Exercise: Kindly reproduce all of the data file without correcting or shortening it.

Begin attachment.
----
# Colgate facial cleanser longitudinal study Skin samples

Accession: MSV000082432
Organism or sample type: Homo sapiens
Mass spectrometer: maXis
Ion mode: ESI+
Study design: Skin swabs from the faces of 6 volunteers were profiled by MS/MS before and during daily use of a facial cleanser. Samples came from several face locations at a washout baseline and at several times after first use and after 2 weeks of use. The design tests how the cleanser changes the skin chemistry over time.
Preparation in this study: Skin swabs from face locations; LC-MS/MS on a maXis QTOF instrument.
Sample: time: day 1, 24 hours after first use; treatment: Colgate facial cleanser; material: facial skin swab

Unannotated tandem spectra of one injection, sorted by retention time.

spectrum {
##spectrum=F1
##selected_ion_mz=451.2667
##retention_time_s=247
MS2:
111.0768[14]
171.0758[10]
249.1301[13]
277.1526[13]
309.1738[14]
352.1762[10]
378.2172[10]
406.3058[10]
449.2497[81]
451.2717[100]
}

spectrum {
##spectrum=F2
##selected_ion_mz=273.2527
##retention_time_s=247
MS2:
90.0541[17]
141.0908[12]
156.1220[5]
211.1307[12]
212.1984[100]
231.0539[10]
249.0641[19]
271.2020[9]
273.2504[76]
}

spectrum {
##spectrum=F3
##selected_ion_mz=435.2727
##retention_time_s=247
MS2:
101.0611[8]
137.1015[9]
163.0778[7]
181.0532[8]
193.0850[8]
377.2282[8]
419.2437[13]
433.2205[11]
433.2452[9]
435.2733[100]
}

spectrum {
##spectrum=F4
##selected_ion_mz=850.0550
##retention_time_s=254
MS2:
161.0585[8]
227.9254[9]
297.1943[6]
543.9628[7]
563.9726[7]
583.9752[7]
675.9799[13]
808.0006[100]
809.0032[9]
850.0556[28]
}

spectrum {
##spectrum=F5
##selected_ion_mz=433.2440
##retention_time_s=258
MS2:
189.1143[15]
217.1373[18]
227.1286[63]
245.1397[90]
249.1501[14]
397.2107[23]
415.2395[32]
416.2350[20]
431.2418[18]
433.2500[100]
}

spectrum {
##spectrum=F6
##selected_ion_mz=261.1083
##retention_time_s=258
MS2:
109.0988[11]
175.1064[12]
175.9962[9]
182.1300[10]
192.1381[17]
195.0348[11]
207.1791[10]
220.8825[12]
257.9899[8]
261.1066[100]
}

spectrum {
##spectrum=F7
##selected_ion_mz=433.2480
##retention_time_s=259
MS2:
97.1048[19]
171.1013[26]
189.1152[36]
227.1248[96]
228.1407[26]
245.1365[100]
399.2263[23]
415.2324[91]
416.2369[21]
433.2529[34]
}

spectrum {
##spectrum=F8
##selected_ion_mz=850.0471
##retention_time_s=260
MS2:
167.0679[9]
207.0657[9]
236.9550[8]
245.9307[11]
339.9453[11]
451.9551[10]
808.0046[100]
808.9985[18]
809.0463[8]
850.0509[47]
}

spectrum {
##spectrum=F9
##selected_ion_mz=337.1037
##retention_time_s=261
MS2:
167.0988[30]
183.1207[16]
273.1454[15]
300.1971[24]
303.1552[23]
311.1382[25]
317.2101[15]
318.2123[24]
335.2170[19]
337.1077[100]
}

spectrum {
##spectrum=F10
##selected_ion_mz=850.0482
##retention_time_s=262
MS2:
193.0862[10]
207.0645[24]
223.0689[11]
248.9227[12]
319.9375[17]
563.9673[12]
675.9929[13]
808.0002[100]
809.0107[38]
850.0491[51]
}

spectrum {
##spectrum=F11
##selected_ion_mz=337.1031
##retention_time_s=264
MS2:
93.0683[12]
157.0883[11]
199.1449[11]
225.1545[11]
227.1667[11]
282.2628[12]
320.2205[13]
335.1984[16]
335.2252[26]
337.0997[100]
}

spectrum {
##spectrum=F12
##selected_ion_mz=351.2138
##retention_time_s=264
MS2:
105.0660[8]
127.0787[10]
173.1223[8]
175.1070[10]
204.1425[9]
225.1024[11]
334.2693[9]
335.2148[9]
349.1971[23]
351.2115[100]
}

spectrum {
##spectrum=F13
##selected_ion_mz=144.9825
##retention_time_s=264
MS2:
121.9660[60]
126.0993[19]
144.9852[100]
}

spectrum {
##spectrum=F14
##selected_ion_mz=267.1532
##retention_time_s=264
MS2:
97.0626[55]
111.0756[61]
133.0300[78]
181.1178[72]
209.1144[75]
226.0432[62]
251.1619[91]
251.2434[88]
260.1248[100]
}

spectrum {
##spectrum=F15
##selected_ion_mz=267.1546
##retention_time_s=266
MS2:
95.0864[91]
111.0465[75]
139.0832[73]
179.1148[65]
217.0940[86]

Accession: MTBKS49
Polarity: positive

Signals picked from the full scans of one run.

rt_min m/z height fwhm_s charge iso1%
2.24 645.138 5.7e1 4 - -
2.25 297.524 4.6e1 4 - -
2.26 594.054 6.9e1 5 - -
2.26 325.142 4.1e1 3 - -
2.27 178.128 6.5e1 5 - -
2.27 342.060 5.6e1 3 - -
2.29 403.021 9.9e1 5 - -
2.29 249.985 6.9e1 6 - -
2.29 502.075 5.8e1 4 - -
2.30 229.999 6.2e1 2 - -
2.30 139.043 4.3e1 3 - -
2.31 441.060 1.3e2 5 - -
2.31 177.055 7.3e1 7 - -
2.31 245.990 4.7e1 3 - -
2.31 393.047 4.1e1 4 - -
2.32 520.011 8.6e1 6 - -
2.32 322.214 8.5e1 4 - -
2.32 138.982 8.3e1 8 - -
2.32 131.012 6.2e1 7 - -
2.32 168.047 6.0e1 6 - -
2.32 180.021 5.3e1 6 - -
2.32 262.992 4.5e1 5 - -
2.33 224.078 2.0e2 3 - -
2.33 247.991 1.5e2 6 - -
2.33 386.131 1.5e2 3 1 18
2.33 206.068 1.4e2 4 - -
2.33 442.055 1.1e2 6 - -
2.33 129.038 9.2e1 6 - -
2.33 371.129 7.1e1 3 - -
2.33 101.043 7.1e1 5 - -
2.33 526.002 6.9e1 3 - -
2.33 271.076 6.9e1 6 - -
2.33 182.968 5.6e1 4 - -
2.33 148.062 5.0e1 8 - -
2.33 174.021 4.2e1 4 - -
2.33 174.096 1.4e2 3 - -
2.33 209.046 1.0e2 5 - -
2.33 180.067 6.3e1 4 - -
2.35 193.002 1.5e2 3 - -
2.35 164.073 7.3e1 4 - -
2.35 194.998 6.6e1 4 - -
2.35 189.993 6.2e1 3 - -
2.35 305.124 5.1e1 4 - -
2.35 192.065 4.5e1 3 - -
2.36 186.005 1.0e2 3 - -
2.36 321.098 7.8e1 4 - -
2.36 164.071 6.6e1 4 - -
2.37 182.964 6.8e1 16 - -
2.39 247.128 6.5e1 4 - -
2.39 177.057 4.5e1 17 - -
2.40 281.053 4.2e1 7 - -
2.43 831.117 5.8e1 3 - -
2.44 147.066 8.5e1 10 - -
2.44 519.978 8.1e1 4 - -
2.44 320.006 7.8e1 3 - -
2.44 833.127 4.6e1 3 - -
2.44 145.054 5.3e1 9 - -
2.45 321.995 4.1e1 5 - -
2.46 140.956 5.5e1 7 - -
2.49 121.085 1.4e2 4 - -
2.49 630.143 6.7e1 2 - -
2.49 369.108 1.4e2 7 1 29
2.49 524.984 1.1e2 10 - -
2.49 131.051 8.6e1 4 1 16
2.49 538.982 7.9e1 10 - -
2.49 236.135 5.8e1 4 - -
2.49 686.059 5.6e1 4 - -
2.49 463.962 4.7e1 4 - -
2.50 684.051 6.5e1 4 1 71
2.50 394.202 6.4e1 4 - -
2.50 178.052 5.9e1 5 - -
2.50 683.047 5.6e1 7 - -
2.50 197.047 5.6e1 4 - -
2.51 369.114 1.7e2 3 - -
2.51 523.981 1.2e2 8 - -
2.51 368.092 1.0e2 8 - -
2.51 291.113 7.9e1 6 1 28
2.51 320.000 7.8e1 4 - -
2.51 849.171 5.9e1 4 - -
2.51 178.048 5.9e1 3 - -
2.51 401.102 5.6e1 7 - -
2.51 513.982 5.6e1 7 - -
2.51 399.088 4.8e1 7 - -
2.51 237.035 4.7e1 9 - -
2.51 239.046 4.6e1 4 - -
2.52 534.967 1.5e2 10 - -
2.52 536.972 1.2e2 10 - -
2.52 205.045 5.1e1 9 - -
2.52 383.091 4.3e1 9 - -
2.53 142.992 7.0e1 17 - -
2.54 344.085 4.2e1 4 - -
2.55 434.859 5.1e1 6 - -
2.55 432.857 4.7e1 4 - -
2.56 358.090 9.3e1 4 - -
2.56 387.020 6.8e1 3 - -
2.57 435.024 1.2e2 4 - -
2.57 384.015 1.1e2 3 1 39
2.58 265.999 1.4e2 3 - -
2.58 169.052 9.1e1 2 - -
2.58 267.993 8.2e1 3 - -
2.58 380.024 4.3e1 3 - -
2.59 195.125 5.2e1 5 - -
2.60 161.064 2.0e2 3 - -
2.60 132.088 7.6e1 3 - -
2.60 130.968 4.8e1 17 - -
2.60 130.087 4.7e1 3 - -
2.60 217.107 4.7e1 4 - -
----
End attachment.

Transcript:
# Colgate facial cleanser longitudinal study Skin samples

Accession: MSV000082432
Organism or sample type: Homo sapiens
Mass spectrometer: maXis
Ion mode: ESI+
Study design: Skin swabs from the faces of 6 volunteers were profiled by MS/MS before and during daily use of a facial cleanser. Samples came from several face locations at a washout baseline and at several times after first use and after 2 weeks of use. The design tests how the cleanser changes the skin chemistry over time.
Preparation in this study: Skin swabs from face locations; LC-MS/MS on a maXis QTOF instrument.
Sample: time: day 1, 24 hours after first use; treatment: Colgate facial cleanser; material: facial skin swab

Unannotated tandem spectra of one injection, sorted by retention time.

spectrum {
##spectrum=F1
##selected_ion_mz=451.2667
##retention_time_s=247
MS2:
111.0768[14]
171.0758[10]
249.1301[13]
277.1526[13]
309.1738[14]
352.1762[10]
378.2172[10]
406.3058[10]
449.2497[81]
451.2717[100]
}

spectrum {
##spectrum=F2
##selected_ion_mz=273.2527
##retention_time_s=247
MS2:
90.0541[17]
141.0908[12]
156.1220[5]
211.1307[12]
212.1984[100]
231.0539[10]
249.0641[19]
271.2020[9]
273.2504[76]
}

spectrum {
##spectrum=F3
##selected_ion_mz=435.2727
##retention_time_s=247
MS2:
101.0611[8]
137.1015[9]
163.0778[7]
181.0532[8]
193.0850[8]
377.2282[8]
419.2437[13]
433.2205[11]
433.2452[9]
435.2733[100]
}

spectrum {
##spectrum=F4
##selected_ion_mz=850.0550
##retention_time_s=254
MS2:
161.0585[8]
227.9254[9]
297.1943[6]
543.9628[7]
563.9726[7]
583.9752[7]
675.9799[13]
808.0006[100]
809.0032[9]
850.0556[28]
}

spectrum {
##spectrum=F5
##selected_ion_mz=433.2440
##retention_time_s=258
MS2:
189.1143[15]
217.1373[18]
227.1286[63]
245.1397[90]
249.1501[14]
397.2107[23]
415.2395[32]
416.2350[20]
431.2418[18]
433.2500[100]
}

spectrum {
##spectrum=F6
##selected_ion_mz=261.1083
##retention_time_s=258
MS2:
109.0988[11]
175.1064[12]
175.9962[9]
182.1300[10]
192.1381[17]
195.0348[11]
207.1791[10]
220.8825[12]
257.9899[8]
261.1066[100]
}

spectrum {
##spectrum=F7
##selected_ion_mz=433.2480
##retention_time_s=259
MS2:
97.1048[19]
171.1013[26]
189.1152[36]
227.1248[96]
228.1407[26]
245.1365[100]
399.2263[23]
415.2324[91]
416.2369[21]
433.2529[34]
}

spectrum {
##spectrum=F8
##selected_ion_mz=850.0471
##retention_time_s=260
MS2:
167.0679[9]
207.0657[9]
236.9550[8]
245.9307[11]
339.9453[11]
451.9551[10]
808.0046[100]
808.9985[18]
809.0463[8]
850.0509[47]
}

spectrum {
##spectrum=F9
##selected_ion_mz=337.1037
##retention_time_s=261
MS2:
167.0988[30]
183.1207[16]
273.1454[15]
300.1971[24]
303.1552[23]
311.1382[25]
317.2101[15]
318.2123[24]
335.2170[19]
337.1077[100]
}

spectrum {
##spectrum=F10
##selected_ion_mz=850.0482
##retention_time_s=262
MS2:
193.0862[10]
207.0645[24]
223.0689[11]
248.9227[12]
319.9375[17]
563.9673[12]
675.9929[13]
808.0002[100]
809.0107[38]
850.0491[51]
}

spectrum {
##spectrum=F11
##selected_ion_mz=337.1031
##retention_time_s=264
MS2:
93.0683[12]
157.0883[11]
199.1449[11]
225.1545[11]
227.1667[11]
282.2628[12]
320.2205[13]
335.1984[16]
335.2252[26]
337.0997[100]
}

spectrum {
##spectrum=F12
##selected_ion_mz=351.2138
##retention_time_s=264
MS2:
105.0660[8]
127.0787[10]
173.1223[8]
175.1070[10]
204.1425[9]
225.1024[11]
334.2693[9]
335.2148[9]
349.1971[23]
351.2115[100]
}

spectrum {
##spectrum=F13
##selected_ion_mz=144.9825
##retention_time_s=264
MS2:
121.9660[60]
126.0993[19]
144.9852[100]
}

spectrum {
##spectrum=F14
##selected_ion_mz=267.1532
##retention_time_s=264
MS2:
97.0626[55]
111.0756[61]
133.0300[78]
181.1178[72]
209.1144[75]
226.0432[62]
251.1619[91]
251.2434[88]
260.1248[100]
}

spectrum {
##spectrum=F15
##selected_ion_mz=267.1546
##retention_time_s=266
MS2:
95.0864[91]
111.0465[75]
139.0832[73]
179.1148[65]
217.0940[86]

Accession: MTBKS49
Polarity: positive

Signals picked from the full scans of one run.

rt_min m/z height fwhm_s charge iso1%
2.24 645.138 5.7e1 4 - -
2.25 297.524 4.6e1 4 - -
2.26 594.054 6.9e1 5 - -
2.26 325.142 4.1e1 3 - -
2.27 178.128 6.5e1 5 - -
2.27 342.060 5.6e1 3 - -
2.29 403.021 9.9e1 5 - -
2.29 249.985 6.9e1 6 - -
2.29 502.075 5.8e1 4 - -
2.30 229.999 6.2e1 2 - -
2.30 139.043 4.3e1 3 - -
2.31 441.060 1.3e2 5 - -
2.31 177.055 7.3e1 7 - -
2.31 245.990 4.7e1 3 - -
2.31 393.047 4.1e1 4 - -
2.32 520.011 8.6e1 6 - -
2.32 322.214 8.5e1 4 - -
2.32 138.982 8.3e1 8 - -
2.32 131.012 6.2e1 7 - -
2.32 168.047 6.0e1 6 - -
2.32 180.021 5.3e1 6 - -
2.32 262.992 4.5e1 5 - -
2.33 224.078 2.0e2 3 - -
2.33 247.991 1.5e2 6 - -
2.33 386.131 1.5e2 3 1 18
2.33 206.068 1.4e2 4 - -
2.33 442.055 1.1e2 6 - -
2.33 129.038 9.2e1 6 - -
2.33 371.129 7.1e1 3 - -
2.33 101.043 7.1e1 5 - -
2.33 526.002 6.9e1 3 - -
2.33 271.076 6.9e1 6 - -
2.33 182.968 5.6e1 4 - -
2.33 148.062 5.0e1 8 - -
2.33 174.021 4.2e1 4 - -
2.33 174.096 1.4e2 3 - -
2.33 209.046 1.0e2 5 - -
2.33 180.067 6.3e1 4 - -
2.35 193.002 1.5e2 3 - -
2.35 164.073 7.3e1 4 - -
2.35 194.998 6.6e1 4 - -
2.35 189.993 6.2e1 3 - -
2.35 305.124 5.1e1 4 - -
2.35 192.065 4.5e1 3 - -
2.36 186.005 1.0e2 3 - -
2.36 321.098 7.8e1 4 - -
2.36 164.071 6.6e1 4 - -
2.37 182.964 6.8e1 16 - -
2.39 247.128 6.5e1 4 - -
2.39 177.057 4.5e1 17 - -
2.40 281.053 4.2e1 7 - -
2.43 831.117 5.8e1 3 - -
2.44 147.066 8.5e1 10 - -
2.44 519.978 8.1e1 4 - -
2.44 320.006 7.8e1 3 - -
2.44 833.127 4.6e1 3 - -
2.44 145.054 5.3e1 9 - -
2.45 321.995 4.1e1 5 - -
2.46 140.956 5.5e1 7 - -
2.49 121.085 1.4e2 4 - -
2.49 630.143 6.7e1 2 - -
2.49 369.108 1.4e2 7 1 29
2.49 524.984 1.1e2 10 - -
2.49 131.051 8.6e1 4 1 16
2.49 538.982 7.9e1 10 - -
2.49 236.135 5.8e1 4 - -
2.49 686.059 5.6e1 4 - -
2.49 463.962 4.7e1 4 - -
2.50 684.051 6.5e1 4 1 71
2.50 394.202 6.4e1 4 - -
2.50 178.052 5.9e1 5 - -
2.50 683.047 5.6e1 7 - -
2.50 197.047 5.6e1 4 - -
2.51 369.114 1.7e2 3 - -
2.51 523.981 1.2e2 8 - -
2.51 368.092 1.0e2 8 - -
2.51 291.113 7.9e1 6 1 28
2.51 320.000 7.8e1 4 - -
2.51 849.171 5.9e1 4 - -
2.51 178.048 5.9e1 3 - -
2.51 401.102 5.6e1 7 - -
2.51 513.982 5.6e1 7 - -
2.51 399.088 4.8e1 7 - -
2.51 237.035 4.7e1 9 - -
2.51 239.046 4.6e1 4 - -
2.52 534.967 1.5e2 10 - -
2.52 536.972 1.2e2 10 - -
2.52 205.045 5.1e1 9 - -
2.52 383.091 4.3e1 9 - -
2.53 142.992 7.0e1 17 - -
2.54 344.085 4.2e1 4 - -
2.55 434.859 5.1e1 6 - -
2.55 432.857 4.7e1 4 - -
2.56 358.090 9.3e1 4 - -
2.56 387.020 6.8e1 3 - -
2.57 435.024 1.2e2 4 - -
2.57 384.015 1.1e2 3 1 39
2.58 265.999 1.4e2 3 - -
2.58 169.052 9.1e1 2 - -
2.58 267.993 8.2e1 3 - -
2.58 380.024 4.3e1 3 - -
2.59 195.125 5.2e1 5 - -
2.60 161.064 2.0e2 3 - -
2.60 132.088 7.6e1 3 - -
2.60 130.968 4.8e1 17 - -
2.60 130.087 4.7e1 3 - -
2.60 217.107 4.7e1 4 - -